HONG KONG (TheStreet) -- Experts say that 2015, the Year of the Goat in Chinese astrology, will be a prudent time to buy Chinese stocks. But despite the new market-friendly measures taken by Beijing to improve access for foreign investors, getting exposure to the world's second largest economy can still be tricky.

The November launch of the Shanghai-Hong Kong Stock Connect platform was highly anticipated, because it marked the first time foreigners were able to directly buy A-shares listed in Shanghai or Shenzhen, via the Hong Kong Stock Exchange.

The platform will continue to act as a catalyst for driving investment into China's $9 trillion stock and bond market and will boost the Chinese market long term, said Simon Black, a partner at Hassium Asset Management in London.

"Although getting exposure to Chinese equities has historically been a real challenge, it is slowly becoming a more feasible solution for international investors," he said. "The opening up of equity trading between China and Hong Kong is positive for investors; the Chinese government will stimulate the economy to maintain strong levels of growth."

J.P. Morgan's chief Asian and Emerging Market equity strategist, Adrian Mowat, agreed that the move has improved the outlook for foreigners looking to gain exposure to the Chinese growth story.

Aside from the Shanghai-HK Stock Connect there are several other ways for foreigners to buy Chinese stocks. Historically, retail and institutional investors gained exposure to China through Chinese companies listed in Hong Kong, the U.S., London and Singapore, although there were only a few of these and they tended to be in large industries such as financials, energy and telecoms.

Then in 2002, in the spirit of "less control, more regulation," the Qualified Foreign Institutional Investor Program was implemented as one of the first moves to internationalize the renminbi, the Chinese currency. It meant that global institutions such as UBS, Morgan Stanley and Citi could buy and sell yuan-denominated A-Shares on the Shanghai and Shenzhen Stock Exchanges, through which retail investors can gain exposure.

In 2012 Beijing added some new QFII provisions that encouraged more overseas investment, by reducing eligibility requirements for QFIIs and increasing the percentage of shares that can be owned by QFIIs in a single company to 30% from 20%. Today there are more than 70 global QFIIs enrolled in this scheme, although they still make up only around 1% or 2% of China's A-share market.

More recently, money managers have been lining up to launch China-focused exchange-traded funds. Now there are 23 U.S.-traded ETFs that track China equities, including the Deutsche X-Trackers Harvest CSI 300 China A-Shares ETF (ASHR) - Get Xtrackers Harvest CSI 300 China A-Shares ETF Report , which gained nearly 51% in 2014, and the Market Vectors ChinaAMC A-Share ETF (PEK) - Get VanEck Vectors ChinaAMC CSI 300 ETF USD Report , up 45% in 2014. Several other money managers are lined up to launch China-focused ETFs in the coming months. These products aim to give investors with U.S. brokerage accounts access to Chinese stocks without having to go through a qualified institution.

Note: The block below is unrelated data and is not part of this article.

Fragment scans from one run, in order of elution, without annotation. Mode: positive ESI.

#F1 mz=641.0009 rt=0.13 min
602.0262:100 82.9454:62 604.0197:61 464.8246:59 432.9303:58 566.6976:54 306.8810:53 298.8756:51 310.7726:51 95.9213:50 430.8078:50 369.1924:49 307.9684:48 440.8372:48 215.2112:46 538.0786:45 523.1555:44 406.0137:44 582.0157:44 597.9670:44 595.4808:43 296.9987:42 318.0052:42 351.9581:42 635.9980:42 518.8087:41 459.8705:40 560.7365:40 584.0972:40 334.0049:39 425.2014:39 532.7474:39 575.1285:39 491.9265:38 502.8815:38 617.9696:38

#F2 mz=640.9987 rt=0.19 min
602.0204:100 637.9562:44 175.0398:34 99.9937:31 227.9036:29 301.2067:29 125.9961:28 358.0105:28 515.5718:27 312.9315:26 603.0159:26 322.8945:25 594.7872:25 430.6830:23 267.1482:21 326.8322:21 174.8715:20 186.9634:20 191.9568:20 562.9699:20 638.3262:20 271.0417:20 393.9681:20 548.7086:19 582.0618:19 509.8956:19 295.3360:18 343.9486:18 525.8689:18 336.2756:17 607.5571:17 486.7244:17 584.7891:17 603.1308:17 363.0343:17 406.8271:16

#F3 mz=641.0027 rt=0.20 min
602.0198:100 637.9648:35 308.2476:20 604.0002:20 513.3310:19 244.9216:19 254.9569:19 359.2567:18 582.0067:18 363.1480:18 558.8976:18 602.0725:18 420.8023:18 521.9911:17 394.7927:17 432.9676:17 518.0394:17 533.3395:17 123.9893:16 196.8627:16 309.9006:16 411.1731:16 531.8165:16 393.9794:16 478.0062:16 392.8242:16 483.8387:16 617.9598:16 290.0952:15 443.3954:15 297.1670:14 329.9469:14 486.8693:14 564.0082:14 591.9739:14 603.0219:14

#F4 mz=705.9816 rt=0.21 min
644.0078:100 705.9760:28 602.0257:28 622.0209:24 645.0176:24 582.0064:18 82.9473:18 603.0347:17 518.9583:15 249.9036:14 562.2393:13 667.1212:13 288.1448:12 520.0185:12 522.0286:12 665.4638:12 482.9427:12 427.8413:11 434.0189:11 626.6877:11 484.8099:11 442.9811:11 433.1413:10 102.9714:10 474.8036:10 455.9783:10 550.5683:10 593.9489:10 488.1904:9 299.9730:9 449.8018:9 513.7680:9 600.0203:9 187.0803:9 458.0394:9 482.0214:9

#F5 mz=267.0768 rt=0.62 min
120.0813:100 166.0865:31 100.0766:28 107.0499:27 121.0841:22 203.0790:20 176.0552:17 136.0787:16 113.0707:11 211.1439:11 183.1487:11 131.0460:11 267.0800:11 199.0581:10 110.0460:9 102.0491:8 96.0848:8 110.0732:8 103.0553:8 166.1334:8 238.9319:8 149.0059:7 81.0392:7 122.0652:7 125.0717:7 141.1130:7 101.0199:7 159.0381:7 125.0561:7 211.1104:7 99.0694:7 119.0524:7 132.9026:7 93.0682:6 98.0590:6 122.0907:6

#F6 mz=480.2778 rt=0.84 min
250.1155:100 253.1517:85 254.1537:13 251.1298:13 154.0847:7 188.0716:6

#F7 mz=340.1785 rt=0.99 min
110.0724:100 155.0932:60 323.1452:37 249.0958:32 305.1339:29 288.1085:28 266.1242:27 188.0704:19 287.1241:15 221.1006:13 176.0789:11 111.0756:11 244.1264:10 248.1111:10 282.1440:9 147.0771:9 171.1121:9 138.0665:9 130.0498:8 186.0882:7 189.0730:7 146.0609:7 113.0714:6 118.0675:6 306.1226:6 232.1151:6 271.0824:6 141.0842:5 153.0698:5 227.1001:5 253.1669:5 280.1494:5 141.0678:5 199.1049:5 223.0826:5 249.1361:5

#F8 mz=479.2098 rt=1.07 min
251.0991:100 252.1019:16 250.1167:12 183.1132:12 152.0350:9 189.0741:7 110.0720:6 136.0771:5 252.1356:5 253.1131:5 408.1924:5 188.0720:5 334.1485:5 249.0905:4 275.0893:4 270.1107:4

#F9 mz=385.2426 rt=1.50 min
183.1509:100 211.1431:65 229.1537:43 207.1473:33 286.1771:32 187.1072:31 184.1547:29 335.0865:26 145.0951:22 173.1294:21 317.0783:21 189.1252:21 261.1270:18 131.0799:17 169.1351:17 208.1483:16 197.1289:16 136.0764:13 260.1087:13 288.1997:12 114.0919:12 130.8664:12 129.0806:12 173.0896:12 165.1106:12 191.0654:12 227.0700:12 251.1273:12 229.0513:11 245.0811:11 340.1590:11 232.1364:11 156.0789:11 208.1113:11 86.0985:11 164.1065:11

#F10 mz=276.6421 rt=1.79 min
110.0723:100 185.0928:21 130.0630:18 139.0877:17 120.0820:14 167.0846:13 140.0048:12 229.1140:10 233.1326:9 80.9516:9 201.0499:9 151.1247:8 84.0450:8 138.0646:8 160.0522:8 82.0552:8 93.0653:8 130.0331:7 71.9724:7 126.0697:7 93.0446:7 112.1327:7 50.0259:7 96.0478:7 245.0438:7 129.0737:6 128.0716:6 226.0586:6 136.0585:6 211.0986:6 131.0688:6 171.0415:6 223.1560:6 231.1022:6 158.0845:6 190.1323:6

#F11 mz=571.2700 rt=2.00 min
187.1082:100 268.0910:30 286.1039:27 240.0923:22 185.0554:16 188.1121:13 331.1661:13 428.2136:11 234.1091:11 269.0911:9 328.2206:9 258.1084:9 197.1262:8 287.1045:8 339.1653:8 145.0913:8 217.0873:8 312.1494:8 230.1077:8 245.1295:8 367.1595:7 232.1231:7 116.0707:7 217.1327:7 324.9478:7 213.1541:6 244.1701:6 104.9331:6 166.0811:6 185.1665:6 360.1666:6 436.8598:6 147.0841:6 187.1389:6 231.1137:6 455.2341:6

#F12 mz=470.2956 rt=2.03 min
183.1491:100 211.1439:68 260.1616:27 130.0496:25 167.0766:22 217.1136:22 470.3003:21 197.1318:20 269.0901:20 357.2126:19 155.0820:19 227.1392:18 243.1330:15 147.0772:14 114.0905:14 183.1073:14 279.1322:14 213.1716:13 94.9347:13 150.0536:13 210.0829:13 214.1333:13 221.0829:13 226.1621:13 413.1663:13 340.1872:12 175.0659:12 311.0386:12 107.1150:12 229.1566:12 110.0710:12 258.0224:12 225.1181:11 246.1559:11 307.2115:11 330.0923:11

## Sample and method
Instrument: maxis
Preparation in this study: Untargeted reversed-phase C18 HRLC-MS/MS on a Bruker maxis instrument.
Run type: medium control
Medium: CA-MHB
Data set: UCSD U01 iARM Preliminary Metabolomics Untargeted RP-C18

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In terms of specific recommended sectors within China, J.P. Morgan likes financials (ex-real estate), telecom, Internet stocks and consumer staples. Sectors to avoid, warned the investment bank, include building materials and real estate, which will remain under pressure due to a drop in Chinese construction activities, flat steel demand and a decline in residential property sales. The decreasing oil prices will result in a downgrade of Chinese energy stocks, too.

Helen Zhu, head of China equities at U.S. asset manager BlackRock, agreed that the future is generally bright for foreign A-share investors. "Continuous reforms by the new leadership has improved investor confidence in terms of lower structural tail risks, which has helped a strong rally for Chinese stocks led by financials," she said.

She added that for investors, A-share financials and blue-chips are still generally very cheap, even after the big rallies of 2014. BlackRock advises clients to stay wary of rising U.S. rates, plummeting oil prices and reform agendas.

Zhu said that the long-term outlook for China is dependent on the broader reform process.

"China remains in a transition phase, moving to a position of lower but higher-quality growth," she said. "This is possible with a lighter and sensible application of measures by policymakers."

Corrections or blips in the China stock market, like the one seen on Dec. 9, should not be seen as a cause for concern but an opportunity to buy, said Kieran Calder, head of equities for Asia at U.K. private bank Coutts.

"The interest rate cut has generally been accepted as the beginning of a monetary easing cycle and so any market corrections should be seen as investment opportunities," Calder said.

He added, "We maintain a positive view on the long-term outlook for China equities on expectation that the 2014 corruption crackdown and increasing regulatory oversight should have a positive impact on the economy."

Despite the concerns about increased margin trading, he said, other signals suggest that the central government is in favor of a stronger stock market. But he said that investors should become concerned if the Chinese government derails from its easing trend.

This article is commentary by an independent contributor. At the time of publication, the author held no positions in the stocks mentioned.